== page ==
Sunday, March 4, 2012


Finance Secretary Cesar Purisima, in commenting on the government’s quest for a ‘fair mining’ policy, was quoted as saying that the executive was considering
various models and alternatives in the hope that this can be done so that all the interests of the different sectors are addressed.

But if you take a look at the “various models” on the table, they’re always about pitting one group against another (e.g. ‘pro-mining’ cronies vs. ‘anti-mining’ NGOs), hoping each group compromises their positions to the appeasement of all.

What you will NOT find is a ‘model’ that challenges the idea that government has to be involved. Why seek ‘fair mining’ via an EO in the first place?

[A]n enormous and exceedingly wasteful apparatus of para-government has grown up, consisting of trade associations, trade unions and professional organizations, designed primarily to divert as much as possible of the stream of governmental favour to their members... 

Political parties in these conditions become in fact little more than coalitions of organized interests whose actions are determined by the inherent logic of their mechanics rather than by any general principles or ideals on which they are agreed...

Who indeed would pretend that in modern times the democratic legislatures have granted all the special subsidies, privileges and other benefits which so many special interests enjoy because they regard these demands as just?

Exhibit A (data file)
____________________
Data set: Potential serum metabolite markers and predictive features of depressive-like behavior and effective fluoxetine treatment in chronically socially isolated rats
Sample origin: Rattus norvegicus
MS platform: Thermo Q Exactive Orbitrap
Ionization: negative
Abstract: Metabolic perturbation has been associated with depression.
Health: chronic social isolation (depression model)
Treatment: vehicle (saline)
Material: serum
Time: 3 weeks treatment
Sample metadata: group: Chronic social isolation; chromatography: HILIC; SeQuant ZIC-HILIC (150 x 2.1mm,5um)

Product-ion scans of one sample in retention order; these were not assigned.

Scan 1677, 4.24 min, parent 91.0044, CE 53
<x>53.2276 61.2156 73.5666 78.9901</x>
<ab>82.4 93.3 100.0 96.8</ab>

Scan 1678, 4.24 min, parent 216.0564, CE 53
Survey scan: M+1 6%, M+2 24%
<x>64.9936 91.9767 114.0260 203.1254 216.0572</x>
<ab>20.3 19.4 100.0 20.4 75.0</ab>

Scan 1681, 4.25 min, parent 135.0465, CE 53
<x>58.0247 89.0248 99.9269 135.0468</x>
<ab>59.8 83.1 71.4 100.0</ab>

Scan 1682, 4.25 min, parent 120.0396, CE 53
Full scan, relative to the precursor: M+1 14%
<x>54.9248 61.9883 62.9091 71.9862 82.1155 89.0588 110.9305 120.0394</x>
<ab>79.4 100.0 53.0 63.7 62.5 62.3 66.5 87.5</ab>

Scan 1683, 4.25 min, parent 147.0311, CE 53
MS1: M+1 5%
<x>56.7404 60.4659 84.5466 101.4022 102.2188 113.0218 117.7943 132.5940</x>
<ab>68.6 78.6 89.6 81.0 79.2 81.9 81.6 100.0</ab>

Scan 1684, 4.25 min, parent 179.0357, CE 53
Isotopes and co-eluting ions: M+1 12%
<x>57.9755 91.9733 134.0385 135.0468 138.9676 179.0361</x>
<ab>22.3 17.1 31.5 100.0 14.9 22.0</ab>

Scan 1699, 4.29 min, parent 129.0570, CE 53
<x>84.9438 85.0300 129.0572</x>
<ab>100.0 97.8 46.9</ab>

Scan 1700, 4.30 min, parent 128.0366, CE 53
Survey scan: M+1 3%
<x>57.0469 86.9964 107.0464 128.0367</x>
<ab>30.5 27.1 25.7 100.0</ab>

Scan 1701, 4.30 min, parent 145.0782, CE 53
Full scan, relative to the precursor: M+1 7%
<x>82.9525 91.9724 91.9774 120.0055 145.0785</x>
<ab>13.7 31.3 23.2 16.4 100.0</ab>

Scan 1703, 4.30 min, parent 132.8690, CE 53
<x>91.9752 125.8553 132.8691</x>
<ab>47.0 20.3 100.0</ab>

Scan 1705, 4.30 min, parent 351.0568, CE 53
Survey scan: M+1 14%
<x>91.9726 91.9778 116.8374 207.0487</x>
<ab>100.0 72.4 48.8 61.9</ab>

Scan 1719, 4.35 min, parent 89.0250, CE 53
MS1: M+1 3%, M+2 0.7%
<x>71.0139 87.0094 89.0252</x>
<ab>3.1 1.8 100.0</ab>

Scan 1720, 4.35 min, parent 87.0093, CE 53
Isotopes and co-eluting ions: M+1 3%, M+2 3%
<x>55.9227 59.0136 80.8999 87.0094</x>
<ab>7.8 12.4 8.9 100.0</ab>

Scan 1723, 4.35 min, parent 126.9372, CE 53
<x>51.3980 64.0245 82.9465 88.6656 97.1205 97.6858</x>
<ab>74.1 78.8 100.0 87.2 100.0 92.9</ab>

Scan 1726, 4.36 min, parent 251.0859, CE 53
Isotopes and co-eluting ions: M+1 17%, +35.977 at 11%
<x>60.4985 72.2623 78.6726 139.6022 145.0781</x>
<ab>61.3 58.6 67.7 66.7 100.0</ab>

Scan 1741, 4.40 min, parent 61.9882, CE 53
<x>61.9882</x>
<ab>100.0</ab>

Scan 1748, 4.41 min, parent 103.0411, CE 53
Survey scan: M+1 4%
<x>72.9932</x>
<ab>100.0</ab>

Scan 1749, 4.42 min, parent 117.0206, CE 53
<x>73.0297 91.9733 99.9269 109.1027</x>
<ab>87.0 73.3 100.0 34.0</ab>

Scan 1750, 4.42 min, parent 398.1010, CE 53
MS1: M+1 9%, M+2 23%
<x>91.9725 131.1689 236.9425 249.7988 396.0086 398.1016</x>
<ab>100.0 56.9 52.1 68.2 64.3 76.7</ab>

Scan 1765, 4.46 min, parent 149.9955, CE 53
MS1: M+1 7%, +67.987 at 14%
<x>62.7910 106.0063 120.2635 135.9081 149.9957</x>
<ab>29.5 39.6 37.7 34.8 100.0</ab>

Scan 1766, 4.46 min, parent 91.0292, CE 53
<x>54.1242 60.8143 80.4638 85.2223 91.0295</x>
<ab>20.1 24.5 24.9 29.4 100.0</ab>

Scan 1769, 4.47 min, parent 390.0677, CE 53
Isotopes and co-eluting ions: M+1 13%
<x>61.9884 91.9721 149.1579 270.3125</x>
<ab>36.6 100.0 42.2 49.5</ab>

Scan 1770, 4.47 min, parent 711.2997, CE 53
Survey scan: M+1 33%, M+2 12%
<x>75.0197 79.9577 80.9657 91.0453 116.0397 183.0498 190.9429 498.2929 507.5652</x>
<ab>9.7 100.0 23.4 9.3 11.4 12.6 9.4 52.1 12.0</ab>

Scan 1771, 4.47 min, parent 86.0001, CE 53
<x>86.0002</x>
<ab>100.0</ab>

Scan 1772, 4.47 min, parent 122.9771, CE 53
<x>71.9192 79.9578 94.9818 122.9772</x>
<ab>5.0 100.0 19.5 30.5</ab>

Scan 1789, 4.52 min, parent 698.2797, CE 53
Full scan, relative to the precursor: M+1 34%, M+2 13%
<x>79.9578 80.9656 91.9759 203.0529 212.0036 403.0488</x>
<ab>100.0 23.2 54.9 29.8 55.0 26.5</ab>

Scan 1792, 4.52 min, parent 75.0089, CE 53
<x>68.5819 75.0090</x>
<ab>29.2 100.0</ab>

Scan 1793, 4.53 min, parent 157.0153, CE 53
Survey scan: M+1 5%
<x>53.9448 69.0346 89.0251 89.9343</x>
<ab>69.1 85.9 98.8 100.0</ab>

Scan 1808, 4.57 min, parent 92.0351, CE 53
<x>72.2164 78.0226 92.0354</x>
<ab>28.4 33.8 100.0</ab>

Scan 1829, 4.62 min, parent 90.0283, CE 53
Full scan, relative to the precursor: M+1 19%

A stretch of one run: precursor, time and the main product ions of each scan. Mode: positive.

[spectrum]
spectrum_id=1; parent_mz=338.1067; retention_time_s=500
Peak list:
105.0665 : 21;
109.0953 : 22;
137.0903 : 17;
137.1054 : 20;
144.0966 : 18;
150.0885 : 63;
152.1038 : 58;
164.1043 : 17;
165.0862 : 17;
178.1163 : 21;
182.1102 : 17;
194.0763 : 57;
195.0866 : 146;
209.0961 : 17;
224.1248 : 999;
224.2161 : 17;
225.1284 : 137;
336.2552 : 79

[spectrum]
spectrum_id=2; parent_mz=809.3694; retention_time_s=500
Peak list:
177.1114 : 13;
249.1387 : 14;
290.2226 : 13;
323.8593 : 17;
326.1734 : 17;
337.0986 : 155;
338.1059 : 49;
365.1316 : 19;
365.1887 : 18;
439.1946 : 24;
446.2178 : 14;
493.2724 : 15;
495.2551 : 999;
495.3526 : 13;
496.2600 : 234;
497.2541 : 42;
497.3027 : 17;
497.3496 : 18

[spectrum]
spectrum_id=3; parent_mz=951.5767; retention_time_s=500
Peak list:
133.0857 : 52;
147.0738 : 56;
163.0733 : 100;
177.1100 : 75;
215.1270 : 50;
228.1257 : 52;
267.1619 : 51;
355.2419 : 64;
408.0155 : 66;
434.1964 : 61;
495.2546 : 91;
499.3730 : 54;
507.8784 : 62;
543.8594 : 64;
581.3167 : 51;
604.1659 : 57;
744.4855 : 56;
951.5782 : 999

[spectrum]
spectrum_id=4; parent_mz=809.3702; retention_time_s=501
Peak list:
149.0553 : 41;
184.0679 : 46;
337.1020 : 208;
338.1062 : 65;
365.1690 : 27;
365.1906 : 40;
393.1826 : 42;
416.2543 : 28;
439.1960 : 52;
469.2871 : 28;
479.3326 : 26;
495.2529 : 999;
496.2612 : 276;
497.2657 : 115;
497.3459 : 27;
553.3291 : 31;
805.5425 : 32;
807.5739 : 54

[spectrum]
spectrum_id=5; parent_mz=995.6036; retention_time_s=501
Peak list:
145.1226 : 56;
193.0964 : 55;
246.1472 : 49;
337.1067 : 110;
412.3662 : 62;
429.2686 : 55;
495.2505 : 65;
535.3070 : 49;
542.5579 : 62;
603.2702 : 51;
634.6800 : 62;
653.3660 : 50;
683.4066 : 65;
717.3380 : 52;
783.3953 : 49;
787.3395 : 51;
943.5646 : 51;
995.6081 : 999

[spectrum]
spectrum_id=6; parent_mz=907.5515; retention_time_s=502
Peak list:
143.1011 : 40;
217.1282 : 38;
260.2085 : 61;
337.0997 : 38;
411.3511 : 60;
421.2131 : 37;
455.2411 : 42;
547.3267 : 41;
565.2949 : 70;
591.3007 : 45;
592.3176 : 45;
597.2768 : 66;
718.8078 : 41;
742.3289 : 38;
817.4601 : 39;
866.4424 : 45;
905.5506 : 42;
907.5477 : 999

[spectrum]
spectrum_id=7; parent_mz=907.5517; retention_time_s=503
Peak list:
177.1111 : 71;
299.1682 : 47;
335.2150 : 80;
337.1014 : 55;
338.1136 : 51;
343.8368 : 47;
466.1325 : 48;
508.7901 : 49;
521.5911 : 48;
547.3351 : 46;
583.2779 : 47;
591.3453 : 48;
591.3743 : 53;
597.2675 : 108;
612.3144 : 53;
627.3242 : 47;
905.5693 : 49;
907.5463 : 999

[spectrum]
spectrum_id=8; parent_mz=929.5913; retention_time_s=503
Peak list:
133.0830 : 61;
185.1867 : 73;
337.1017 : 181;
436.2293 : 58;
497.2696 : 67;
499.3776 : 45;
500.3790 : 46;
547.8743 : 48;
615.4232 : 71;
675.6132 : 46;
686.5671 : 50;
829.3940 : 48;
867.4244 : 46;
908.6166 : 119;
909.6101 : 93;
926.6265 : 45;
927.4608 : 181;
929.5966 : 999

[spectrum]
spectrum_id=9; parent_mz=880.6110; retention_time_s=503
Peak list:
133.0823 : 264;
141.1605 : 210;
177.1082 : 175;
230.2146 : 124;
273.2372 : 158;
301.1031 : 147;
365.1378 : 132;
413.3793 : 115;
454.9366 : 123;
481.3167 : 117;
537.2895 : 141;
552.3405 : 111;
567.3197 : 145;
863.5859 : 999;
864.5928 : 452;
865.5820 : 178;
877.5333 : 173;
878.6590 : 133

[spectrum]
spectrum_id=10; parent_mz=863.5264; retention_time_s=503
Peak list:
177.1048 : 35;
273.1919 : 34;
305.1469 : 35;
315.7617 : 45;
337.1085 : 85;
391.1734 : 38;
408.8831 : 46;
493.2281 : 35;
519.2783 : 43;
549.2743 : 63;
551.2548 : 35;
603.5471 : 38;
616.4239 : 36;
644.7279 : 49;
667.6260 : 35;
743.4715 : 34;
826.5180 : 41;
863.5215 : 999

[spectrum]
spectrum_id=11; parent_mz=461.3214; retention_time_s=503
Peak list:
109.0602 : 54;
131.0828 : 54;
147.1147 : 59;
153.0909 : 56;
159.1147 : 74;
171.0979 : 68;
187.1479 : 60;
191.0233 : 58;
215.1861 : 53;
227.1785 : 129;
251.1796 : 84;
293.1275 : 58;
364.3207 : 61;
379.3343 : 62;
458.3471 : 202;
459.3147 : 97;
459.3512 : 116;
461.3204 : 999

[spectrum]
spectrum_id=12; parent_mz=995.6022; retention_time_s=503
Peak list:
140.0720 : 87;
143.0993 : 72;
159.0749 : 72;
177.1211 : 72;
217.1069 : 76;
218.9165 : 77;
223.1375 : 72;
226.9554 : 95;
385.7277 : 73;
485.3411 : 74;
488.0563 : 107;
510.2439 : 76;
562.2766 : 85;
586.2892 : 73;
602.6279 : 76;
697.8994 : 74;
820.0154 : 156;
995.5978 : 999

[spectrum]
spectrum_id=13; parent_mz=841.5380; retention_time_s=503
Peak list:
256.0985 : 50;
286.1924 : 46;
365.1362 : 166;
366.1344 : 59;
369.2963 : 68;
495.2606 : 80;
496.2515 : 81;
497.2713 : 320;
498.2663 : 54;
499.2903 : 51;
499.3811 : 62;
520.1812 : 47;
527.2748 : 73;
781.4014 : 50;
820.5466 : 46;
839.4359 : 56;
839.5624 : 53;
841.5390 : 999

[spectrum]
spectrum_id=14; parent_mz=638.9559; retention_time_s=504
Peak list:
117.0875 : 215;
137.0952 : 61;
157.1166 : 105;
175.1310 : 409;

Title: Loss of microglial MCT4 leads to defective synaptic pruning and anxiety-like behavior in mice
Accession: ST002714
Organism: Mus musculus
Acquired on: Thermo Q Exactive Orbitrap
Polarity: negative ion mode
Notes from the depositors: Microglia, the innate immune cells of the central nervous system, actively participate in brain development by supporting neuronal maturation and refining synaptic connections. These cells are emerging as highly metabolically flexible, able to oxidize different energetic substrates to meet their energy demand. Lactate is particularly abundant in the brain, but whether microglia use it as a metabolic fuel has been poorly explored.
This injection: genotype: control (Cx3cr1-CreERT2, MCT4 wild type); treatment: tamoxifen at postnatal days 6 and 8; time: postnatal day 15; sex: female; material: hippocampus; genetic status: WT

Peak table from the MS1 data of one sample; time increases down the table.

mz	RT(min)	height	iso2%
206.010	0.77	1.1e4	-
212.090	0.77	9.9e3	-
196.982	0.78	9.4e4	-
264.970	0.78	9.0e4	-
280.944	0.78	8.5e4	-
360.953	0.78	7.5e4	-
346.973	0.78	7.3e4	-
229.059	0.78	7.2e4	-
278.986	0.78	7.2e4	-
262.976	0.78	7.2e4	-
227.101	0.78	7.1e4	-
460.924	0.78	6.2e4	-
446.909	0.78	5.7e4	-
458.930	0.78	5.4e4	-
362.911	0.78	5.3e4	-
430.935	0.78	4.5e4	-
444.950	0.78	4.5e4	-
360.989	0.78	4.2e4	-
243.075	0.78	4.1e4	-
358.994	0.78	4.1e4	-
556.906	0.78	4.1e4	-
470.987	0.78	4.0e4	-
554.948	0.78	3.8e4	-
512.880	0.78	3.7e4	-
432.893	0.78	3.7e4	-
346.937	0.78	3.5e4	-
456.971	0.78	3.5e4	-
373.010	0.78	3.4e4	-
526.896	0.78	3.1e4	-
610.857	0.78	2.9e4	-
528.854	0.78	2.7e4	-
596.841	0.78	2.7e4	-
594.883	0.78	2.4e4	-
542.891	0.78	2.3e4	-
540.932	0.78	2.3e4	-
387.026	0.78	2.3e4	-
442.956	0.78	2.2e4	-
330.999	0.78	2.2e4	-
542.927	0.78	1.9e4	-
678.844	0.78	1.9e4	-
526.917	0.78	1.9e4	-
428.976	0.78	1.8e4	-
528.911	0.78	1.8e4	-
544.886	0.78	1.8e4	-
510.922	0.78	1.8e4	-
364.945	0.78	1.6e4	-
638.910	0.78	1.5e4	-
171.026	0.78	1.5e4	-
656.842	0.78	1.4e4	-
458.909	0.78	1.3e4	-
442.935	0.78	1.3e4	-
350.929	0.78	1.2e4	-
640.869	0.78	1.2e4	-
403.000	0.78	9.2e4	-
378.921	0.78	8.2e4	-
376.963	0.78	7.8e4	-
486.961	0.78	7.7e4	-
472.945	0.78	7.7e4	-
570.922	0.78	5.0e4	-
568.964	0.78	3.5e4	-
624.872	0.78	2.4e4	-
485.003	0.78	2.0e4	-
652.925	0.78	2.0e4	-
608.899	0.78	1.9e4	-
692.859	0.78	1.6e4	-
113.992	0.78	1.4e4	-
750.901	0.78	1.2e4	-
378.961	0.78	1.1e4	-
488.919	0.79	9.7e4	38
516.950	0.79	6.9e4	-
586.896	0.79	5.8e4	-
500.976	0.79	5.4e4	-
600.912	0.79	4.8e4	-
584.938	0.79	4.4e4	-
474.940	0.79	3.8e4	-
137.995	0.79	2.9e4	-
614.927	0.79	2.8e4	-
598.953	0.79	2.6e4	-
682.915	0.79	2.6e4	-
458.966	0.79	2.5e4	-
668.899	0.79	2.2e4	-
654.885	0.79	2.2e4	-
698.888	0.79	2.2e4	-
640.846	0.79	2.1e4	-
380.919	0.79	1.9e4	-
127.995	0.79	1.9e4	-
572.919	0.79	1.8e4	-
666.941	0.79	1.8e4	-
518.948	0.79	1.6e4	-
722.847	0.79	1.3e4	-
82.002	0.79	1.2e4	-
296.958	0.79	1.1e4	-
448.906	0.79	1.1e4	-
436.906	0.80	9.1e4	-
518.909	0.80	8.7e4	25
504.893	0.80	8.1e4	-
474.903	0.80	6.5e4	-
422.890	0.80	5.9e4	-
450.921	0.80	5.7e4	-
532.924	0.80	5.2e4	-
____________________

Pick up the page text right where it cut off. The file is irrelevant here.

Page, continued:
That A be protected against the competition of cheap imports and B against being undercut by a less highly trained operator, C against a reduction in his wages, and D against the loss of his job is not in the general interest, however much the advocates of such a measure pretend that this is so.  

And it is not chiefly because the voters are convinced that it is in the general interest but because they want the support of those who make these demands that they are in turn prepared to support their demands.

In short, it is the seeking of government intervention itself that creates social conflict.


Belief in government encapsulates the worst in us; not just the will to violence, but the detachment or handwashing in doing so. We tag ‘the people,’ the collective greater than its parts, as culprit, or rather, as legitimate agent of such violent means to some supposedly noble end, e.g. saving the forests.

Entrepreneur, or crony?
Yet in spite of such detachment to the cruelties we perpetuate, we feel helpless in ‘making a difference.’ “I’m just one voter.” We imagine that, if only government ‘truly’ represented us, government would actually be effective. The possibility of reducing government or eradicating government altogether is not in the cards.


We’re like a deranged killer. It’s not our fault we murder people, it’s “the voices’.” If only we can somehow overpower these voices, the killings will end!

And that’s what the government-as-solution mentality is: it’s about going after the voices, not once questioning if these voices have any external reality, or are to be heeded at all.

Of course, once we do become aware that it is precisely government that breeds social conflict, we need a replacement paradigm. It might astonish us to find that the dreaded ‘free market’ is this true alternative to corruption and poverty.

This is where a genuine effort to educate one’s self comes in. For references, you can start with a couple of my previous entries:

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